Comparing Training Approaches for Technological Skill Development in Introductory Statistics Courses

Baglin, James; Da Costa, Cliff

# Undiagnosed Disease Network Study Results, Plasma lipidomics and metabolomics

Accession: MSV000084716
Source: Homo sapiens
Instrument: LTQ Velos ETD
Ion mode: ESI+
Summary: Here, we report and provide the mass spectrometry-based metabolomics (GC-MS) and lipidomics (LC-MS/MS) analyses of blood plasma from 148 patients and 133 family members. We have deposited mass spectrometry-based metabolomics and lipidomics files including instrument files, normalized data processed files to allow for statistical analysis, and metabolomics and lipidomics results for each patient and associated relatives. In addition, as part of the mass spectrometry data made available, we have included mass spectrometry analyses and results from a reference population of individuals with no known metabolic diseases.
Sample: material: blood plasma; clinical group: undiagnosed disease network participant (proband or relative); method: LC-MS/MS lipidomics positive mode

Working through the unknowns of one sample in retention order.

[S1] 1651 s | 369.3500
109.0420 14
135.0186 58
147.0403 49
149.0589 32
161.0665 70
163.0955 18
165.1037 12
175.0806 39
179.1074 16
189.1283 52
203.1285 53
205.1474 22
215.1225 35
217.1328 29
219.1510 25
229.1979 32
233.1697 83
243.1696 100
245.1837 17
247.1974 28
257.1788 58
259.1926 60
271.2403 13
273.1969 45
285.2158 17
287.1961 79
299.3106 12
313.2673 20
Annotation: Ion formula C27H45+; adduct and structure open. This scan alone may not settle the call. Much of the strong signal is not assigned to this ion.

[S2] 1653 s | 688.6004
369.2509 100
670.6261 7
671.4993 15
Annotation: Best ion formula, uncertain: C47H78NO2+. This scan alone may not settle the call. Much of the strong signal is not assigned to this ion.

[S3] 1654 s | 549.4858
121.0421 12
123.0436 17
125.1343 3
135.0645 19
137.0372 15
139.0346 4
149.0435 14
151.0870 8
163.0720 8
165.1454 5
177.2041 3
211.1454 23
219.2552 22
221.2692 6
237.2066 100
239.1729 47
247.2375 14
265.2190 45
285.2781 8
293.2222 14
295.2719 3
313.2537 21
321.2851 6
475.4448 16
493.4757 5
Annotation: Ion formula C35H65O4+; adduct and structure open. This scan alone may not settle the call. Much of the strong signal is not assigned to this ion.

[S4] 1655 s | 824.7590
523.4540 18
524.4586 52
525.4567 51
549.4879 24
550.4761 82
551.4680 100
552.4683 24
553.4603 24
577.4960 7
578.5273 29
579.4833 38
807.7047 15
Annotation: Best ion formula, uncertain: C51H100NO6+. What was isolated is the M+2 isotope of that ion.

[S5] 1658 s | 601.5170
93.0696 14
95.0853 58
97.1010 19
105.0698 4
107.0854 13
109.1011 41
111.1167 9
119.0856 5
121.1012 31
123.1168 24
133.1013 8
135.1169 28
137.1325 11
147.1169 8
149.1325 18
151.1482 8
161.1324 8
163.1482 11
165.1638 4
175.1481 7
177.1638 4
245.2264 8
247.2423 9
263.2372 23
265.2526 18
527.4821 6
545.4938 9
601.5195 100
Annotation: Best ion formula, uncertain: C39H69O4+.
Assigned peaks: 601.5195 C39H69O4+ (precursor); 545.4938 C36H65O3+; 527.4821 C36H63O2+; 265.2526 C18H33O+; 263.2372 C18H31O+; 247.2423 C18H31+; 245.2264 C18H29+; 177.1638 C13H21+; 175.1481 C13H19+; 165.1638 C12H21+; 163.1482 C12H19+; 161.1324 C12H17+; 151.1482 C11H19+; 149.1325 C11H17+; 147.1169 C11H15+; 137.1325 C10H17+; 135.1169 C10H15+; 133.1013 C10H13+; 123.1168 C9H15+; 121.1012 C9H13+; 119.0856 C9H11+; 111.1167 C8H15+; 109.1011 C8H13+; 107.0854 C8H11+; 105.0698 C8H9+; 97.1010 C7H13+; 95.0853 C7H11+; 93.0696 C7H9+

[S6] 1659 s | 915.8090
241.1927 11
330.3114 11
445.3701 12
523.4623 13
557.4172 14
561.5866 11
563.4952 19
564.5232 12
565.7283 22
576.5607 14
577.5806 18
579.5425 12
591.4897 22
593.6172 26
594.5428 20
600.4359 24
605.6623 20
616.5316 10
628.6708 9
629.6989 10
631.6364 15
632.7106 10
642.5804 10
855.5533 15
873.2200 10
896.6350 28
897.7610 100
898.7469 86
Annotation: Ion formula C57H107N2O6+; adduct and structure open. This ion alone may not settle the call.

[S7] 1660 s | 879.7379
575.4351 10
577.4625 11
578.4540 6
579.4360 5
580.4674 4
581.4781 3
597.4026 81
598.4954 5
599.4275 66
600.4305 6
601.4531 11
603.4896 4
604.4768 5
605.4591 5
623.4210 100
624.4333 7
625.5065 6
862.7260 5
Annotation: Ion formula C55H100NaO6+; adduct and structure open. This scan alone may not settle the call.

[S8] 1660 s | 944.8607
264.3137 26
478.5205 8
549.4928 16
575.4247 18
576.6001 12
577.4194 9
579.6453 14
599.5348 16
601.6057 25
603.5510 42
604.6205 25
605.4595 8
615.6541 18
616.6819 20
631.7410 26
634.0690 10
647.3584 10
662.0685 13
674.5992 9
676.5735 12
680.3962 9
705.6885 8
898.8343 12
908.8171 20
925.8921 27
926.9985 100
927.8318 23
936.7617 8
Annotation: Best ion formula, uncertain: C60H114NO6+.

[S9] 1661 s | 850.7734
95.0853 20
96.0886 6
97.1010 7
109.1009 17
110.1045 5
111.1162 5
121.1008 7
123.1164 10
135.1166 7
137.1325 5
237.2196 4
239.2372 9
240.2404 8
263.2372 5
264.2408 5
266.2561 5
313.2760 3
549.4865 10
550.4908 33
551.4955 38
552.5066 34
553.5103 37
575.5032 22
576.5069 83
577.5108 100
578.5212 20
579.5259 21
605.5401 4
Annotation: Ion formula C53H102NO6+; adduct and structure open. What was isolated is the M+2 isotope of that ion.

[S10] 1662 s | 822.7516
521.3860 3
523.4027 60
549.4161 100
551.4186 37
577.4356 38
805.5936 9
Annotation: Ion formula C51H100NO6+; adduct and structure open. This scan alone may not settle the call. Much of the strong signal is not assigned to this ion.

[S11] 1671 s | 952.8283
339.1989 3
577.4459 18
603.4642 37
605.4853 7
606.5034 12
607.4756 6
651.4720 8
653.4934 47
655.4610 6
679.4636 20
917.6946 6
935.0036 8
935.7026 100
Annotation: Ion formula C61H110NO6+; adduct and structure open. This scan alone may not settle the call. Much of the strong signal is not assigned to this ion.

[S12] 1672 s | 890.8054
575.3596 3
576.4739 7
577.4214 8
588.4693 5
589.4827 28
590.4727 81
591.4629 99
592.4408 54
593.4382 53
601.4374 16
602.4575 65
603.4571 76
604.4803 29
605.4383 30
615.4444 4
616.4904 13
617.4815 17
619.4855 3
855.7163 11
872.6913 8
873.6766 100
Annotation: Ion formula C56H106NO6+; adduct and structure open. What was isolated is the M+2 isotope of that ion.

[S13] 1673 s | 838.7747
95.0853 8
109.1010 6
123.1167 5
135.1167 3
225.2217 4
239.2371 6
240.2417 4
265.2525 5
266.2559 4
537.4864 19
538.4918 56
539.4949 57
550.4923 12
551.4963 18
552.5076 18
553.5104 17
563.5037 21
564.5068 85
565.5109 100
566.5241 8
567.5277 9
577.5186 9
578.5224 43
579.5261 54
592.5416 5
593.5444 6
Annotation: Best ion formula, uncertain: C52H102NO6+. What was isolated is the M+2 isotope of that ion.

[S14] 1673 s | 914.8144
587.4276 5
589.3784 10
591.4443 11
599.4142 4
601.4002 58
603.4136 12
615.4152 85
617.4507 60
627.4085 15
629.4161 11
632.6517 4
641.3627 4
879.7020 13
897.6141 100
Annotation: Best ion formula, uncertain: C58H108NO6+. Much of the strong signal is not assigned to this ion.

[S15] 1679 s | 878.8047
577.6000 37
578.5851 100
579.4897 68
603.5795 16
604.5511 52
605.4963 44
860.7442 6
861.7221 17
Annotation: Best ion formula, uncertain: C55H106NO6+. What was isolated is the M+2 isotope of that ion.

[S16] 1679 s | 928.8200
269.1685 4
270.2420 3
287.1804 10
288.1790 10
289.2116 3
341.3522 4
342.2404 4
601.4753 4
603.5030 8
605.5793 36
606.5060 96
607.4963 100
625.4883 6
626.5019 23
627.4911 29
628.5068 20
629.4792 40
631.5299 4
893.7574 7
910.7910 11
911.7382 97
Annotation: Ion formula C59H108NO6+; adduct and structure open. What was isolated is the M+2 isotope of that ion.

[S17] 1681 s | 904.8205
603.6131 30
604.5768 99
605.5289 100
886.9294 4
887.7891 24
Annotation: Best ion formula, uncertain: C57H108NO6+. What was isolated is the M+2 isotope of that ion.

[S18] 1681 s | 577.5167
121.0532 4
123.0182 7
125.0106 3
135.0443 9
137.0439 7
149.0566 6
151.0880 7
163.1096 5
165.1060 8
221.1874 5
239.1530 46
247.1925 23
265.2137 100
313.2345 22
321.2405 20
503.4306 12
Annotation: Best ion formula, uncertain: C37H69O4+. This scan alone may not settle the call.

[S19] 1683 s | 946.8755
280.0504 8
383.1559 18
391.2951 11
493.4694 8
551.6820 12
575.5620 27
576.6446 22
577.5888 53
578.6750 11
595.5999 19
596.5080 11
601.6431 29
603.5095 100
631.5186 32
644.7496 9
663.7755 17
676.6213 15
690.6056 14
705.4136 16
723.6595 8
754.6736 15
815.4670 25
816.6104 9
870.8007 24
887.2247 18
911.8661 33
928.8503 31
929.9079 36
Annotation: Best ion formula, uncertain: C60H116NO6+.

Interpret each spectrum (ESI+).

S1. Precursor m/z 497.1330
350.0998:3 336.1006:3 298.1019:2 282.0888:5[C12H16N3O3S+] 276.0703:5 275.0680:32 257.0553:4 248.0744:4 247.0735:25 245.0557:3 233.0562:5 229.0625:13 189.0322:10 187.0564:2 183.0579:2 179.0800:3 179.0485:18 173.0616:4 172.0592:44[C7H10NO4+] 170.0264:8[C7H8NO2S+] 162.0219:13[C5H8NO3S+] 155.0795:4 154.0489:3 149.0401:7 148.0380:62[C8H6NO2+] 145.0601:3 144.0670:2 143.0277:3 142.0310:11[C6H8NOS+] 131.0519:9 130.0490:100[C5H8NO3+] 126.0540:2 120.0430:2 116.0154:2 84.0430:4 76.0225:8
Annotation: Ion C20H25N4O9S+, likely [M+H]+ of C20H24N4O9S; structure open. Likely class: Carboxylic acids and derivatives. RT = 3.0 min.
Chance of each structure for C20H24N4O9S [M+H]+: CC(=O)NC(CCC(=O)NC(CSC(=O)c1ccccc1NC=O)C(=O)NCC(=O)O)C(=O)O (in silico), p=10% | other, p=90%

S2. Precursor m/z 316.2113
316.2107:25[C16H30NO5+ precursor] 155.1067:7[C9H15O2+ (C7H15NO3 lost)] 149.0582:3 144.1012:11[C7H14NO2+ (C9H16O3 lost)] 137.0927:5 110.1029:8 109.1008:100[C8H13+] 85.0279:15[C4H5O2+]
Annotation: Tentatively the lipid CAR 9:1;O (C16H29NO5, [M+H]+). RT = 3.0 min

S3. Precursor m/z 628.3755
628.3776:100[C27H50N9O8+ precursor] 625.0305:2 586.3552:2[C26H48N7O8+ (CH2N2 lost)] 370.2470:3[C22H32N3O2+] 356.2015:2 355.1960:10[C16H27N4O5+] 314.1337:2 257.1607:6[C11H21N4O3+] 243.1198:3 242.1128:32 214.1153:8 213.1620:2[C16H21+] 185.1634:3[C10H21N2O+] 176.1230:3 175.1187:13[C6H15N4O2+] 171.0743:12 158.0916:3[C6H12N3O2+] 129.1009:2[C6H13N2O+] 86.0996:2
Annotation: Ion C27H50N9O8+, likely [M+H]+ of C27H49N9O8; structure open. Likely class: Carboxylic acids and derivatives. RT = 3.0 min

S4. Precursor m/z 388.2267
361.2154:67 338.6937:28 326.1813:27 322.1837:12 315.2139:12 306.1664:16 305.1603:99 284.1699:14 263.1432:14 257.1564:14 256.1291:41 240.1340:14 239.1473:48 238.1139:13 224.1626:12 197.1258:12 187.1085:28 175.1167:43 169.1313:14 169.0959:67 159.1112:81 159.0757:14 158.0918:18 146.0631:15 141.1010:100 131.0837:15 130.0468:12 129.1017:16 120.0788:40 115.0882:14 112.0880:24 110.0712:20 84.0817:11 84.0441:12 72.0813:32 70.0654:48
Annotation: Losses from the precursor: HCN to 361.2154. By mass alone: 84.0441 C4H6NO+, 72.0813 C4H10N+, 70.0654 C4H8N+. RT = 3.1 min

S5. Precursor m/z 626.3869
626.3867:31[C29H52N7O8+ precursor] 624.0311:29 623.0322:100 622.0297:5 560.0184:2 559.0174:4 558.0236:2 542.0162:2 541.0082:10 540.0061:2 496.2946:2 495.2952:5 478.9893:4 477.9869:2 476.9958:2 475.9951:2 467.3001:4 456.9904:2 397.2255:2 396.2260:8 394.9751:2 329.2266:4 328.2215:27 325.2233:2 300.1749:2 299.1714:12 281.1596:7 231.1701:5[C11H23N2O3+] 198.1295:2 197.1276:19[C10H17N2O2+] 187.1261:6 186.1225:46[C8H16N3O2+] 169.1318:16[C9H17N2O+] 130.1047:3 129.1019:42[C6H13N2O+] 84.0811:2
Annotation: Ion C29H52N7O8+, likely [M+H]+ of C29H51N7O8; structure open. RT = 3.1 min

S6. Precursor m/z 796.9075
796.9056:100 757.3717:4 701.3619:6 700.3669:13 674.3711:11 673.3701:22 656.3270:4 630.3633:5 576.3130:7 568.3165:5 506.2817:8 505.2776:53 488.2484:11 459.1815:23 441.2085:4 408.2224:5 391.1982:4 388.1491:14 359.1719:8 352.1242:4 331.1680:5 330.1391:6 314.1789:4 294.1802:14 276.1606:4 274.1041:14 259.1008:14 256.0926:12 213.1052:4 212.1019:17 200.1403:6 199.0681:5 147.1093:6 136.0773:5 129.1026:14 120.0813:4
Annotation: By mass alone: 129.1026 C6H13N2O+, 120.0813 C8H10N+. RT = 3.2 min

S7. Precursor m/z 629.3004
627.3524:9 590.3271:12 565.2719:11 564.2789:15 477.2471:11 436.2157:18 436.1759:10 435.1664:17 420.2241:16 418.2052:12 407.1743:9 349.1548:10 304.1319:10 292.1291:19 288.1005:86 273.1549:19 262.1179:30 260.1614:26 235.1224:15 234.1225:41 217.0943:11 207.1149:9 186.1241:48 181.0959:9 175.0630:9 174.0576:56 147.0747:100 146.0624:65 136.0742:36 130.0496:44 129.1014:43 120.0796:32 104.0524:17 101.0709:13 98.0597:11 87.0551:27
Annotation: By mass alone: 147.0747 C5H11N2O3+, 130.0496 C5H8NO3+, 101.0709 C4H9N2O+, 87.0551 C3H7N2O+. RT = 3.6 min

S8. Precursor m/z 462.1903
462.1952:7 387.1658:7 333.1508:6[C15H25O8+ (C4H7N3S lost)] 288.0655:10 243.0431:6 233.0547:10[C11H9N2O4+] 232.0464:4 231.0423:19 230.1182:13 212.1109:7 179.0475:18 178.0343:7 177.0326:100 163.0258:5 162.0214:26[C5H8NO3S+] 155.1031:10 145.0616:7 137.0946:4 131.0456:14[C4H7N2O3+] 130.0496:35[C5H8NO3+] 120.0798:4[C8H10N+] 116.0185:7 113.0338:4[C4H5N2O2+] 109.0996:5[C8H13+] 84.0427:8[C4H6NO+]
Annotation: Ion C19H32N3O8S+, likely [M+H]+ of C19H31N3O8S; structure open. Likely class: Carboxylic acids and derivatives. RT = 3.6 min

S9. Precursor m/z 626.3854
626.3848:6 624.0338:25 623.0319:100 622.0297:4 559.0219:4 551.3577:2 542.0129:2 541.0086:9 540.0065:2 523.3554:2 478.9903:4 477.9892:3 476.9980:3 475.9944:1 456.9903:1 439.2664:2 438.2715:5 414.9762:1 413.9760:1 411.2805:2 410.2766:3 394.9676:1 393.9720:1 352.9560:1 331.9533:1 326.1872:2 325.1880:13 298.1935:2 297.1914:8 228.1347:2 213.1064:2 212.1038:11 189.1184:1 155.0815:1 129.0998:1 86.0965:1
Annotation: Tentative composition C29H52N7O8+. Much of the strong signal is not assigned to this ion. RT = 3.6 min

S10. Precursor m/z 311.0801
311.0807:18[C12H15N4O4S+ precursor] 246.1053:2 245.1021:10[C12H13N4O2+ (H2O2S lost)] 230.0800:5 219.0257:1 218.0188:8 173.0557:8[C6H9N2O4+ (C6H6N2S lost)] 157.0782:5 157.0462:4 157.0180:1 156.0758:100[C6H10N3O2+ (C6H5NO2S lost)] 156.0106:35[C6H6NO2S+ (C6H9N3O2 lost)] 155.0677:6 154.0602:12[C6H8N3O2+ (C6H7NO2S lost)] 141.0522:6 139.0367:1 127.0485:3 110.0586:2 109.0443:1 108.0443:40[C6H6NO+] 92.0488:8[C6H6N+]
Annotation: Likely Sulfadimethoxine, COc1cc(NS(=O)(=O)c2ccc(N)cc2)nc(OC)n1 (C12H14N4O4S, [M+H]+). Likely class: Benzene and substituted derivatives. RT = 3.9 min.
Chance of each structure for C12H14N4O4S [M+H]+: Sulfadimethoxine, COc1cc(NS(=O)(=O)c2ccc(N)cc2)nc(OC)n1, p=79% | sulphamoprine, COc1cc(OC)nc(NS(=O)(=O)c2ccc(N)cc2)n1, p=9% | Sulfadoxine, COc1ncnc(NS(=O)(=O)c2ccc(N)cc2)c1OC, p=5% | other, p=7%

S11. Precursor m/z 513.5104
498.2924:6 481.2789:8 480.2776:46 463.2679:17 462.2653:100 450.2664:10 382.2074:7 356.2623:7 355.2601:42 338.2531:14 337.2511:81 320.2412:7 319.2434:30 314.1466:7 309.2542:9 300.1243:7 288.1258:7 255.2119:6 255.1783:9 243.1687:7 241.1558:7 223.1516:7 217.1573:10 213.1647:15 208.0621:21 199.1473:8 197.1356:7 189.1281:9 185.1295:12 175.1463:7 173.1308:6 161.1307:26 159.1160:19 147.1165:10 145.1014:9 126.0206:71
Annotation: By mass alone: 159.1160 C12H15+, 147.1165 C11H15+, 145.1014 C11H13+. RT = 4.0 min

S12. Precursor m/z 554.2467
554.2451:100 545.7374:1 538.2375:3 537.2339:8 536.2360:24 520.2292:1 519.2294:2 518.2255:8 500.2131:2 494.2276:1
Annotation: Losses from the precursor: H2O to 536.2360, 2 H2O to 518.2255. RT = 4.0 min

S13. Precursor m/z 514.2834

Technology has transformed the modern introductory statistics course, but little is known about how students develop the skills required to use this technology. This study compares two different training approaches for learning to operate statistical software packages. Guided training (GT) uses direct instruction and explicit guidance during training, whereas active-exploratory training types, such as error-management training (EMT), promote self-directed exploration. Previous studies in general software training suggest that EMT outperforms GT at promoting adaptive skill transfer. This study recruited a sample of 115 psychology students enrolled in introductory statistics courses that ran concurrently across two campuses. These students completed weekly, one-hour training sessions learning to use the statistical package SPSS. In the final week of the semester, students completed an SPSS certification task to measure adaptive skill transfer. The EMT and GT approach was implemented in Campus A and B respectively. Due to non-random allocation, the covariates of gender, personal access, statistical knowledge, and training progress were taken into account when modeling adaptive transfer between training approaches. After controlling for these covariates, no difference in adaptive transfer was found between training approaches. The results suggest that improving access to statistical packages may provide a more powerful way to improve the development of technological skills over using different training approaches.